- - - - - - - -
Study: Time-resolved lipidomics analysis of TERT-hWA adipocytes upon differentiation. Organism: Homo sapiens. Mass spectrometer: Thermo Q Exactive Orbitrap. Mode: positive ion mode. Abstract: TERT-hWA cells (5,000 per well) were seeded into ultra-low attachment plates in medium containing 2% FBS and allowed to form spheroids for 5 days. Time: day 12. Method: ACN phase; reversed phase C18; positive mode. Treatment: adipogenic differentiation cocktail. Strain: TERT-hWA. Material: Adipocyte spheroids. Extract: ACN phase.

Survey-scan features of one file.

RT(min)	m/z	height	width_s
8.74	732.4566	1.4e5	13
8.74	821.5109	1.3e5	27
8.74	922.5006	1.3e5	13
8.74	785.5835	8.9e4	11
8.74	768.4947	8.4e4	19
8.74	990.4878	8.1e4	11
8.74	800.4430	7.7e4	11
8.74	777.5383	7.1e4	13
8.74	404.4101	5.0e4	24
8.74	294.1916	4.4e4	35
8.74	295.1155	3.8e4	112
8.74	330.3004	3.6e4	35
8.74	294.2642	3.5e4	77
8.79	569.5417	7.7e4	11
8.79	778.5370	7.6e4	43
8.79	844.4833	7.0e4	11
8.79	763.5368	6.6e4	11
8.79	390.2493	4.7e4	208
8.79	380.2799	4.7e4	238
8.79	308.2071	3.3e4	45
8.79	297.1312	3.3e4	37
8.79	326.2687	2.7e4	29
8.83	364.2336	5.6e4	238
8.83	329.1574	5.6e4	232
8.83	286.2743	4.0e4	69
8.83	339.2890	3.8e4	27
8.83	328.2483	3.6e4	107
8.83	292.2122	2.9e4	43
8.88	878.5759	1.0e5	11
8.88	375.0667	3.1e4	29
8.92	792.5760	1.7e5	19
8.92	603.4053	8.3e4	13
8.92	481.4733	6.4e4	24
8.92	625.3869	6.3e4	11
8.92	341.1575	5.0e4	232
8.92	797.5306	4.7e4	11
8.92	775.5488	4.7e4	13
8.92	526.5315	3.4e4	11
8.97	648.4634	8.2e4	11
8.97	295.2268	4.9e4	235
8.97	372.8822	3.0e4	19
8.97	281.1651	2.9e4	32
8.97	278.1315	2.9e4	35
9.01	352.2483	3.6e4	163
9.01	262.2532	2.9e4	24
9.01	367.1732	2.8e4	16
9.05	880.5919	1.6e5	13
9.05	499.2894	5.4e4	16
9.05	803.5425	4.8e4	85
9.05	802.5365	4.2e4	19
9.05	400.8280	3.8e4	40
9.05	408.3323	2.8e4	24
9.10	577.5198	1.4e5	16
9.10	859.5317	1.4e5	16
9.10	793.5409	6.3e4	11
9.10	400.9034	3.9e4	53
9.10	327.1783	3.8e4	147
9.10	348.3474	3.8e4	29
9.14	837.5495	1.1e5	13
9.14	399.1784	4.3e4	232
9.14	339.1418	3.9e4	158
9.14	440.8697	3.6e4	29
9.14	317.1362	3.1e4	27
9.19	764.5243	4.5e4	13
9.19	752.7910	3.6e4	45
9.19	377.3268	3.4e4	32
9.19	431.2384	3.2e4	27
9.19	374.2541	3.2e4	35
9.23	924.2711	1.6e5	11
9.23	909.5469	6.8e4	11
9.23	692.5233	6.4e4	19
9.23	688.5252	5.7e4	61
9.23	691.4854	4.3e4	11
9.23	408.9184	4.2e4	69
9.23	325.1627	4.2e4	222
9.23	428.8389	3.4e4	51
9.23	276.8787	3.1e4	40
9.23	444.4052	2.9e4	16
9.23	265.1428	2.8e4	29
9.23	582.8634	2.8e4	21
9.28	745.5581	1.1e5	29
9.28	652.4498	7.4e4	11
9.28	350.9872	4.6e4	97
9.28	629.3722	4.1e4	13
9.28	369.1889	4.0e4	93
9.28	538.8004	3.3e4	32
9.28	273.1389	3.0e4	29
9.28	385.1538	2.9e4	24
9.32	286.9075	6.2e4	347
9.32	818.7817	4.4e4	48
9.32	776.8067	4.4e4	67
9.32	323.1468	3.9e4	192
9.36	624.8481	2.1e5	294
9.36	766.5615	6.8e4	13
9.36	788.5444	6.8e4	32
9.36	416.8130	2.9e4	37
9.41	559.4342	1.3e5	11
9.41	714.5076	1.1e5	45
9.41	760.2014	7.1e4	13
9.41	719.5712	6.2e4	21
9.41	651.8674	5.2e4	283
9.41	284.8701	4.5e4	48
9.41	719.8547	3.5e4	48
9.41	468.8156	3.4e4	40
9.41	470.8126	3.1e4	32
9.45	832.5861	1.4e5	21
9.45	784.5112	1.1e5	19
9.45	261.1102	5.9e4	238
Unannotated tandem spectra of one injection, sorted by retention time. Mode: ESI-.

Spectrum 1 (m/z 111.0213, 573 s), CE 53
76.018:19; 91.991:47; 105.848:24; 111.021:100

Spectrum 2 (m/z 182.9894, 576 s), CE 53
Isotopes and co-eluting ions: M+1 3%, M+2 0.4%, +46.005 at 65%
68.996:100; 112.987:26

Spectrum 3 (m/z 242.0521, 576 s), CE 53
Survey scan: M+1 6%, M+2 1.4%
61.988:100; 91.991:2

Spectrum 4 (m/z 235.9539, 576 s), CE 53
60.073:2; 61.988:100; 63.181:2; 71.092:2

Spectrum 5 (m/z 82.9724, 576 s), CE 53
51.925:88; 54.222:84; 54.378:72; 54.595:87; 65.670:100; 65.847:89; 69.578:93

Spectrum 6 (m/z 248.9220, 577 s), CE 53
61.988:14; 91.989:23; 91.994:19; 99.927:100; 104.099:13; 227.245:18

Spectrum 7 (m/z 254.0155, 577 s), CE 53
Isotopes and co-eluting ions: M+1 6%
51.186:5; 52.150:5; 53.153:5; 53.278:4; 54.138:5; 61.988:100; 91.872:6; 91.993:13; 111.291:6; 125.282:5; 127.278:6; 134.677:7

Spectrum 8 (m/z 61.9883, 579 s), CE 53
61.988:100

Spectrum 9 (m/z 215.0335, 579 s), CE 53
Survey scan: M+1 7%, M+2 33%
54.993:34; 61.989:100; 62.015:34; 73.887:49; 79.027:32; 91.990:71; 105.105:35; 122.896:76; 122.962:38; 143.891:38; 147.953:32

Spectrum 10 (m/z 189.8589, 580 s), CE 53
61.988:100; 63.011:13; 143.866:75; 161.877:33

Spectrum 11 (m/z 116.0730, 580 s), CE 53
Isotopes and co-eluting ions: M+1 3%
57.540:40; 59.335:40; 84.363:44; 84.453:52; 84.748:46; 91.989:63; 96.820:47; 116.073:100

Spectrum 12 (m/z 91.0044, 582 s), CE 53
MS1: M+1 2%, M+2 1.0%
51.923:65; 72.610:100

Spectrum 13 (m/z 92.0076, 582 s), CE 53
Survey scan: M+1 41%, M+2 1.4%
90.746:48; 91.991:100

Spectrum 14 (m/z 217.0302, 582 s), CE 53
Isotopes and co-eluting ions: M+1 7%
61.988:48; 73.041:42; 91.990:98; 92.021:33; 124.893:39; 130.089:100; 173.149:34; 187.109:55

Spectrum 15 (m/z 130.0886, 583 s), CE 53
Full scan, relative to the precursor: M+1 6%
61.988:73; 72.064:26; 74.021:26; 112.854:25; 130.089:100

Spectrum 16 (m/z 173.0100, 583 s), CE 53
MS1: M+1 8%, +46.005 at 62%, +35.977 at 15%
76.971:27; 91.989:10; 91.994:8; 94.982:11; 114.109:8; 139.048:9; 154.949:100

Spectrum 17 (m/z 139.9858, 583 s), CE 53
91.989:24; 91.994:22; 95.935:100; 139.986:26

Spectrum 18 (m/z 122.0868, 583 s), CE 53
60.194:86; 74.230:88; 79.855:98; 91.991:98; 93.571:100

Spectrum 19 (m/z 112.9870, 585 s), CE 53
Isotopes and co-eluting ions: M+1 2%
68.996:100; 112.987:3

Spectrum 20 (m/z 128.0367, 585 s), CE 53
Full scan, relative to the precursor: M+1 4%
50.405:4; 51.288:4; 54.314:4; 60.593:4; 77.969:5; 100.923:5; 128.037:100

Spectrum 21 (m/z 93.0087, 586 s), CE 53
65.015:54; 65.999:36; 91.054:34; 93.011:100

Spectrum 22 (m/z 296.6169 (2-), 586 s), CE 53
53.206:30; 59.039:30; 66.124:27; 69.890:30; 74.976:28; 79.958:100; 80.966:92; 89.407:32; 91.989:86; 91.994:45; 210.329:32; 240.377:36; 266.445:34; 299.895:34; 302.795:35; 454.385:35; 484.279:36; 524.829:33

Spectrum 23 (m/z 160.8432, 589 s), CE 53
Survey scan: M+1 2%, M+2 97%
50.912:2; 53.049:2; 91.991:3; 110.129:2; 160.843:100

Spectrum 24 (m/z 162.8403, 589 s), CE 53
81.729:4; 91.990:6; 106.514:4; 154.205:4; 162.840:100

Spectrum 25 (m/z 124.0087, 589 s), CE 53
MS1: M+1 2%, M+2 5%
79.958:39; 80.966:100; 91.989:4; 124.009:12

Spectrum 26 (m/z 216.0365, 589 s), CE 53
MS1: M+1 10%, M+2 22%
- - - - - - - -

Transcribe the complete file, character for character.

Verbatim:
Study: Time-resolved lipidomics analysis of TERT-hWA adipocytes upon differentiation. Organism: Homo sapiens. Mass spectrometer: Thermo Q Exactive Orbitrap. Mode: positive ion mode. Abstract: TERT-hWA cells (5,000 per well) were seeded into ultra-low attachment plates in medium containing 2% FBS and allowed to form spheroids for 5 days. Time: day 12. Method: ACN phase; reversed phase C18; positive mode. Treatment: adipogenic differentiation cocktail. Strain: TERT-hWA. Material: Adipocyte spheroids. Extract: ACN phase.

Survey-scan features of one file.

RT(min)	m/z	height	width_s
8.74	732.4566	1.4e5	13
8.74	821.5109	1.3e5	27
8.74	922.5006	1.3e5	13
8.74	785.5835	8.9e4	11
8.74	768.4947	8.4e4	19
8.74	990.4878	8.1e4	11
8.74	800.4430	7.7e4	11
8.74	777.5383	7.1e4	13
8.74	404.4101	5.0e4	24
8.74	294.1916	4.4e4	35
8.74	295.1155	3.8e4	112
8.74	330.3004	3.6e4	35
8.74	294.2642	3.5e4	77
8.79	569.5417	7.7e4	11
8.79	778.5370	7.6e4	43
8.79	844.4833	7.0e4	11
8.79	763.5368	6.6e4	11
8.79	390.2493	4.7e4	208
8.79	380.2799	4.7e4	238
8.79	308.2071	3.3e4	45
8.79	297.1312	3.3e4	37
8.79	326.2687	2.7e4	29
8.83	364.2336	5.6e4	238
8.83	329.1574	5.6e4	232
8.83	286.2743	4.0e4	69
8.83	339.2890	3.8e4	27
8.83	328.2483	3.6e4	107
8.83	292.2122	2.9e4	43
8.88	878.5759	1.0e5	11
8.88	375.0667	3.1e4	29
8.92	792.5760	1.7e5	19
8.92	603.4053	8.3e4	13
8.92	481.4733	6.4e4	24
8.92	625.3869	6.3e4	11
8.92	341.1575	5.0e4	232
8.92	797.5306	4.7e4	11
8.92	775.5488	4.7e4	13
8.92	526.5315	3.4e4	11
8.97	648.4634	8.2e4	11
8.97	295.2268	4.9e4	235
8.97	372.8822	3.0e4	19
8.97	281.1651	2.9e4	32
8.97	278.1315	2.9e4	35
9.01	352.2483	3.6e4	163
9.01	262.2532	2.9e4	24
9.01	367.1732	2.8e4	16
9.05	880.5919	1.6e5	13
9.05	499.2894	5.4e4	16
9.05	803.5425	4.8e4	85
9.05	802.5365	4.2e4	19
9.05	400.8280	3.8e4	40
9.05	408.3323	2.8e4	24
9.10	577.5198	1.4e5	16
9.10	859.5317	1.4e5	16
9.10	793.5409	6.3e4	11
9.10	400.9034	3.9e4	53
9.10	327.1783	3.8e4	147
9.10	348.3474	3.8e4	29
9.14	837.5495	1.1e5	13
9.14	399.1784	4.3e4	232
9.14	339.1418	3.9e4	158
9.14	440.8697	3.6e4	29
9.14	317.1362	3.1e4	27
9.19	764.5243	4.5e4	13
9.19	752.7910	3.6e4	45
9.19	377.3268	3.4e4	32
9.19	431.2384	3.2e4	27
9.19	374.2541	3.2e4	35
9.23	924.2711	1.6e5	11
9.23	909.5469	6.8e4	11
9.23	692.5233	6.4e4	19
9.23	688.5252	5.7e4	61
9.23	691.4854	4.3e4	11
9.23	408.9184	4.2e4	69
9.23	325.1627	4.2e4	222
9.23	428.8389	3.4e4	51
9.23	276.8787	3.1e4	40
9.23	444.4052	2.9e4	16
9.23	265.1428	2.8e4	29
9.23	582.8634	2.8e4	21
9.28	745.5581	1.1e5	29
9.28	652.4498	7.4e4	11
9.28	350.9872	4.6e4	97
9.28	629.3722	4.1e4	13
9.28	369.1889	4.0e4	93
9.28	538.8004	3.3e4	32
9.28	273.1389	3.0e4	29
9.28	385.1538	2.9e4	24
9.32	286.9075	6.2e4	347
9.32	818.7817	4.4e4	48
9.32	776.8067	4.4e4	67
9.32	323.1468	3.9e4	192
9.36	624.8481	2.1e5	294
9.36	766.5615	6.8e4	13
9.36	788.5444	6.8e4	32
9.36	416.8130	2.9e4	37
9.41	559.4342	1.3e5	11
9.41	714.5076	1.1e5	45
9.41	760.2014	7.1e4	13
9.41	719.5712	6.2e4	21
9.41	651.8674	5.2e4	283
9.41	284.8701	4.5e4	48
9.41	719.8547	3.5e4	48
9.41	468.8156	3.4e4	40
9.41	470.8126	3.1e4	32
9.45	832.5861	1.4e5	21
9.45	784.5112	1.1e5	19
9.45	261.1102	5.9e4	238
Unannotated tandem spectra of one injection, sorted by retention time. Mode: ESI-.

Spectrum 1 (m/z 111.0213, 573 s), CE 53
76.018:19; 91.991:47; 105.848:24; 111.021:100

Spectrum 2 (m/z 182.9894, 576 s), CE 53
Isotopes and co-eluting ions: M+1 3%, M+2 0.4%, +46.005 at 65%
68.996:100; 112.987:26

Spectrum 3 (m/z 242.0521, 576 s), CE 53
Survey scan: M+1 6%, M+2 1.4%
61.988:100; 91.991:2

Spectrum 4 (m/z 235.9539, 576 s), CE 53
60.073:2; 61.988:100; 63.181:2; 71.092:2

Spectrum 5 (m/z 82.9724, 576 s), CE 53
51.925:88; 54.222:84; 54.378:72; 54.595:87; 65.670:100; 65.847:89; 69.578:93

Spectrum 6 (m/z 248.9220, 577 s), CE 53
61.988:14; 91.989:23; 91.994:19; 99.927:100; 104.099:13; 227.245:18

Spectrum 7 (m/z 254.0155, 577 s), CE 53
Isotopes and co-eluting ions: M+1 6%
51.186:5; 52.150:5; 53.153:5; 53.278:4; 54.138:5; 61.988:100; 91.872:6; 91.993:13; 111.291:6; 125.282:5; 127.278:6; 134.677:7

Spectrum 8 (m/z 61.9883, 579 s), CE 53
61.988:100

Spectrum 9 (m/z 215.0335, 579 s), CE 53
Survey scan: M+1 7%, M+2 33%
54.993:34; 61.989:100; 62.015:34; 73.887:49; 79.027:32; 91.990:71; 105.105:35; 122.896:76; 122.962:38; 143.891:38; 147.953:32

Spectrum 10 (m/z 189.8589, 580 s), CE 53
61.988:100; 63.011:13; 143.866:75; 161.877:33

Spectrum 11 (m/z 116.0730, 580 s), CE 53
Isotopes and co-eluting ions: M+1 3%
57.540:40; 59.335:40; 84.363:44; 84.453:52; 84.748:46; 91.989:63; 96.820:47; 116.073:100

Spectrum 12 (m/z 91.0044, 582 s), CE 53
MS1: M+1 2%, M+2 1.0%
51.923:65; 72.610:100

Spectrum 13 (m/z 92.0076, 582 s), CE 53
Survey scan: M+1 41%, M+2 1.4%
90.746:48; 91.991:100

Spectrum 14 (m/z 217.0302, 582 s), CE 53
Isotopes and co-eluting ions: M+1 7%
61.988:48; 73.041:42; 91.990:98; 92.021:33; 124.893:39; 130.089:100; 173.149:34; 187.109:55

Spectrum 15 (m/z 130.0886, 583 s), CE 53
Full scan, relative to the precursor: M+1 6%
61.988:73; 72.064:26; 74.021:26; 112.854:25; 130.089:100

Spectrum 16 (m/z 173.0100, 583 s), CE 53
MS1: M+1 8%, +46.005 at 62%, +35.977 at 15%
76.971:27; 91.989:10; 91.994:8; 94.982:11; 114.109:8; 139.048:9; 154.949:100

Spectrum 17 (m/z 139.9858, 583 s), CE 53
91.989:24; 91.994:22; 95.935:100; 139.986:26

Spectrum 18 (m/z 122.0868, 583 s), CE 53
60.194:86; 74.230:88; 79.855:98; 91.991:98; 93.571:100

Spectrum 19 (m/z 112.9870, 585 s), CE 53
Isotopes and co-eluting ions: M+1 2%
68.996:100; 112.987:3

Spectrum 20 (m/z 128.0367, 585 s), CE 53
Full scan, relative to the precursor: M+1 4%
50.405:4; 51.288:4; 54.314:4; 60.593:4; 77.969:5; 100.923:5; 128.037:100

Spectrum 21 (m/z 93.0087, 586 s), CE 53
65.015:54; 65.999:36; 91.054:34; 93.011:100

Spectrum 22 (m/z 296.6169 (2-), 586 s), CE 53
53.206:30; 59.039:30; 66.124:27; 69.890:30; 74.976:28; 79.958:100; 80.966:92; 89.407:32; 91.989:86; 91.994:45; 210.329:32; 240.377:36; 266.445:34; 299.895:34; 302.795:35; 454.385:35; 484.279:36; 524.829:33

Spectrum 23 (m/z 160.8432, 589 s), CE 53
Survey scan: M+1 2%, M+2 97%
50.912:2; 53.049:2; 91.991:3; 110.129:2; 160.843:100

Spectrum 24 (m/z 162.8403, 589 s), CE 53
81.729:4; 91.990:6; 106.514:4; 154.205:4; 162.840:100

Spectrum 25 (m/z 124.0087, 589 s), CE 53
MS1: M+1 2%, M+2 5%
79.958:39; 80.966:100; 91.989:4; 124.009:12

Spectrum 26 (m/z 216.0365, 589 s), CE 53
MS1: M+1 10%, M+2 22%